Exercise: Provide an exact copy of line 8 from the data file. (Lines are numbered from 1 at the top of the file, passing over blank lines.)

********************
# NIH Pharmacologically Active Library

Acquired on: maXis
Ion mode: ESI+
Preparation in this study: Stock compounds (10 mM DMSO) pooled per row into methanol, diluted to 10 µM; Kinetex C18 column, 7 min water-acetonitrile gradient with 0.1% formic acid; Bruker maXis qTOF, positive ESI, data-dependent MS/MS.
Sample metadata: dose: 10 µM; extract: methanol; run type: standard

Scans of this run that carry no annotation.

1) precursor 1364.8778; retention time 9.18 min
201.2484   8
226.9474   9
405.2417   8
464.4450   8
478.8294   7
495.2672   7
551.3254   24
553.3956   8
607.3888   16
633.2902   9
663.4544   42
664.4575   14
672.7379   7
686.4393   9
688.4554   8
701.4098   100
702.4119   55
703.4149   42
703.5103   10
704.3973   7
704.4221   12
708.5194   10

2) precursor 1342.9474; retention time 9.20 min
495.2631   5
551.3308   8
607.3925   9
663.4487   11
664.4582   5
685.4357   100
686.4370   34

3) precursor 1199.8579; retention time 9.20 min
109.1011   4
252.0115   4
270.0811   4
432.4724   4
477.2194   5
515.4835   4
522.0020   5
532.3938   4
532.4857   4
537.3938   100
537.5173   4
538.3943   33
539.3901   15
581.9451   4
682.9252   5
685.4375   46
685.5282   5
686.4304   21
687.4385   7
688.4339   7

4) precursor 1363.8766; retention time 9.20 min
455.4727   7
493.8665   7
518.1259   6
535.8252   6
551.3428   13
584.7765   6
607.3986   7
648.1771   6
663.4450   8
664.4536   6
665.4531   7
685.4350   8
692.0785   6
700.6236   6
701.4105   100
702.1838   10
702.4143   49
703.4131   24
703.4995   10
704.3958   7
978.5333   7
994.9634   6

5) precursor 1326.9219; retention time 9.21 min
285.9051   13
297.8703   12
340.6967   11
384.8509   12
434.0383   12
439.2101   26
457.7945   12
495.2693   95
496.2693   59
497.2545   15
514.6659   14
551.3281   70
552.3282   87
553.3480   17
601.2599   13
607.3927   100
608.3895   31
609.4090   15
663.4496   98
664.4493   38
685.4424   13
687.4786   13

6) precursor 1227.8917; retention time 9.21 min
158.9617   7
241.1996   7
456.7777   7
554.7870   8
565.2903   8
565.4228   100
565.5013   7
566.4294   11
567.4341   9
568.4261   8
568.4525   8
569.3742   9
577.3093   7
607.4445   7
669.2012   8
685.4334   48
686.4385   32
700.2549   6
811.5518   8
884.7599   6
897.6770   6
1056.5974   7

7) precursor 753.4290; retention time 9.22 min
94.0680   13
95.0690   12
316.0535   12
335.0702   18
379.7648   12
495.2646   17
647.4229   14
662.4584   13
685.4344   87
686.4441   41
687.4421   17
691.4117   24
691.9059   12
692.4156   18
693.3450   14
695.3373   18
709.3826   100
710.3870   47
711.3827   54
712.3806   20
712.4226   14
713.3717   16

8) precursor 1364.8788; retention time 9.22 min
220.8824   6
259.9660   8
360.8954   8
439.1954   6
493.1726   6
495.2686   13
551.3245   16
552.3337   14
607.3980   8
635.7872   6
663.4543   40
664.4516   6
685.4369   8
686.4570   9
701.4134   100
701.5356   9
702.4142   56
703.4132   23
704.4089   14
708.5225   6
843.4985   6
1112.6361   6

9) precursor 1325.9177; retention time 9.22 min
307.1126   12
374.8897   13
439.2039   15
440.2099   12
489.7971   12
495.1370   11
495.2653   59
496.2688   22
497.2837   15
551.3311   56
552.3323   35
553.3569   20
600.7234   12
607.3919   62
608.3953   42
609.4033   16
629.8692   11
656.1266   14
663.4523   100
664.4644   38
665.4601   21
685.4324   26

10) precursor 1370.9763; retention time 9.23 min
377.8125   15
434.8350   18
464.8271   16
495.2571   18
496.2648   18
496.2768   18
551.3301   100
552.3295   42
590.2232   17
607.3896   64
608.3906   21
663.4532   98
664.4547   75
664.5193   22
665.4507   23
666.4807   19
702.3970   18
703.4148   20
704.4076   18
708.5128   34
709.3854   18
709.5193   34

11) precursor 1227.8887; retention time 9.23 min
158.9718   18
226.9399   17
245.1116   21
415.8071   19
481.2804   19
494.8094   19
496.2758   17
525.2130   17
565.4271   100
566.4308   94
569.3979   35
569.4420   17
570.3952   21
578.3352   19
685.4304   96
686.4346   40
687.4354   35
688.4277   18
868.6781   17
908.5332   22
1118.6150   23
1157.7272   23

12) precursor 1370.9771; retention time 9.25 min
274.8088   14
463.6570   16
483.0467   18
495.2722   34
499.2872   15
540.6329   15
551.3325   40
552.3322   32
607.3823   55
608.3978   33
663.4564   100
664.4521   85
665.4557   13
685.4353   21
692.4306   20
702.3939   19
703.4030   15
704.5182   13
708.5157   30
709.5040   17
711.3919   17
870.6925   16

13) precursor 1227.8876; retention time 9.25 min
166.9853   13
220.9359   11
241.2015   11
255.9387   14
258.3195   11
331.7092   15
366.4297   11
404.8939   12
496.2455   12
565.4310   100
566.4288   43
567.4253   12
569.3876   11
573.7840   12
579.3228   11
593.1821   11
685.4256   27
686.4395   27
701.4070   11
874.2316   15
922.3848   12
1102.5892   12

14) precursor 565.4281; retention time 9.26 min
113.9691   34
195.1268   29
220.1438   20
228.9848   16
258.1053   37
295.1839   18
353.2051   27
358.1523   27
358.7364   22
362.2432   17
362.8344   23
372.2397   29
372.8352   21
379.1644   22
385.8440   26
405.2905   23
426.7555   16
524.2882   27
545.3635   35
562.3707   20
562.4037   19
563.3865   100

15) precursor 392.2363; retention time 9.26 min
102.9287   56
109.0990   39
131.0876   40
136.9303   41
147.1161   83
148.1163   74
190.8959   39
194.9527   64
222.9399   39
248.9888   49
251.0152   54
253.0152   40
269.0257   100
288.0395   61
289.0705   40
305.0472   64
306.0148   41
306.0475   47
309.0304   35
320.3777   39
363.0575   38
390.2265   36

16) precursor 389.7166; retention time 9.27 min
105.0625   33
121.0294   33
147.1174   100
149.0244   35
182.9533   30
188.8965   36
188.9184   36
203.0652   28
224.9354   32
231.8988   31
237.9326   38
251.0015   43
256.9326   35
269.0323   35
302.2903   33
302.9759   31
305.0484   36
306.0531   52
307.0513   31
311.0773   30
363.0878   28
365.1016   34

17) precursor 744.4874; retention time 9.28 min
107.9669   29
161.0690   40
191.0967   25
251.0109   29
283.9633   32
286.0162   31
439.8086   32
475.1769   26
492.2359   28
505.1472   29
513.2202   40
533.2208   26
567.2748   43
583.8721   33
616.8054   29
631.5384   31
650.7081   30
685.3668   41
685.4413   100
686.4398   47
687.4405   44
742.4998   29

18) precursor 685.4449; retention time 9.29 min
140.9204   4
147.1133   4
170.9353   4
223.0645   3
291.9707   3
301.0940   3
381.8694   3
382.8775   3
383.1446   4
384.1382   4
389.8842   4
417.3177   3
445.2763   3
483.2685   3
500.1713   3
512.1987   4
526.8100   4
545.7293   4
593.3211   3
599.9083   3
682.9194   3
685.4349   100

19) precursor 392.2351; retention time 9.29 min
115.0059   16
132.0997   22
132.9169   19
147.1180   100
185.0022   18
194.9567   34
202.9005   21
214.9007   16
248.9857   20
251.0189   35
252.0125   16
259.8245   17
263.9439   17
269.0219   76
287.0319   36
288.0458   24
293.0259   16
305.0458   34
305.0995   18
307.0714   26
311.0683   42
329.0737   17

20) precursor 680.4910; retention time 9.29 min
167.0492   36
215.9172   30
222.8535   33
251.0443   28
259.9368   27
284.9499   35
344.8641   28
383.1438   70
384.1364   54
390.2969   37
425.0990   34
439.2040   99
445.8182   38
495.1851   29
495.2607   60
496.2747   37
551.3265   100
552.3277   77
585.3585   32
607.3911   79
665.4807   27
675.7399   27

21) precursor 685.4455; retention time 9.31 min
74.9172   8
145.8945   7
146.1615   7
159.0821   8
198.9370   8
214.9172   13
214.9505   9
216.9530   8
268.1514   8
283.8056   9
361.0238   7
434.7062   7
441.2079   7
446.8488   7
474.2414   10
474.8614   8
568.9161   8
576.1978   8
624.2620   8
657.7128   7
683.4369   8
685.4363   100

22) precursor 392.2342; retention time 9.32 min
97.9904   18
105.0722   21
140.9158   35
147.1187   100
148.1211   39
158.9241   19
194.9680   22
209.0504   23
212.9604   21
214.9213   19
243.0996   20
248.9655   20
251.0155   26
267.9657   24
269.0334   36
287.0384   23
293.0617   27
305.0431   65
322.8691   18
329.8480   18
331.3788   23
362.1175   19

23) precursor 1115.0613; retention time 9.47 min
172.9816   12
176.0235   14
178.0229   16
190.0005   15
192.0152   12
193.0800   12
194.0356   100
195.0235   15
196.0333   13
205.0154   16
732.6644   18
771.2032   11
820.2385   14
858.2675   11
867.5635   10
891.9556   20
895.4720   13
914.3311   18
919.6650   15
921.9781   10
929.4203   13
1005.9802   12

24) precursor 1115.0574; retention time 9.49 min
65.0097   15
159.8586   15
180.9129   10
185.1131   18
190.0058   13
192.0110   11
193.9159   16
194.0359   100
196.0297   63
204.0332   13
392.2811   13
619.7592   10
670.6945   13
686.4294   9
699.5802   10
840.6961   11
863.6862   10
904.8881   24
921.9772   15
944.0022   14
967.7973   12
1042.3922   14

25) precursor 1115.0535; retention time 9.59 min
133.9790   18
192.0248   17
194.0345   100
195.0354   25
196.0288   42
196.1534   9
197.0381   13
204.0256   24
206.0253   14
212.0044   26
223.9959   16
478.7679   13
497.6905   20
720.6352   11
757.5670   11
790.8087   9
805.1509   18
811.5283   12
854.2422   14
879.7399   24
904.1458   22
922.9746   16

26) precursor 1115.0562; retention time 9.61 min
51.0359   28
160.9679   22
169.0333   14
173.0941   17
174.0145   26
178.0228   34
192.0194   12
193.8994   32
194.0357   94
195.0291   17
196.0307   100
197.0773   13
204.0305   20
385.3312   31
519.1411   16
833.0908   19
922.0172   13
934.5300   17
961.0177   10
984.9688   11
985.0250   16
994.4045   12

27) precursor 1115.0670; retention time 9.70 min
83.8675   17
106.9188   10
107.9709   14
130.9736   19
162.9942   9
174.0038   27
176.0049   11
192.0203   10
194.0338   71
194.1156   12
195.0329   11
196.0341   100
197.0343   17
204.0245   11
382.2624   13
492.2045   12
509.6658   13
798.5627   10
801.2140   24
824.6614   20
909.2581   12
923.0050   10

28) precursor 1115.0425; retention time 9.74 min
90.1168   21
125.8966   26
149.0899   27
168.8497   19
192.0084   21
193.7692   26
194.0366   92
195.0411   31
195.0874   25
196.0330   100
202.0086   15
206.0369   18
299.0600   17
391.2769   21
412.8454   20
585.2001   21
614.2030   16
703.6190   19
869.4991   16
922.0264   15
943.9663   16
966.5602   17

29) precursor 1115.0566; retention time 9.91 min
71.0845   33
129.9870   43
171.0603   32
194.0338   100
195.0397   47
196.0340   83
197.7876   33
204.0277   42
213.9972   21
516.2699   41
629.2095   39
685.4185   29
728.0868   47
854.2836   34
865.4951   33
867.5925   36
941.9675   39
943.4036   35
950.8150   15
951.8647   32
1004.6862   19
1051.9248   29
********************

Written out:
201.2484   8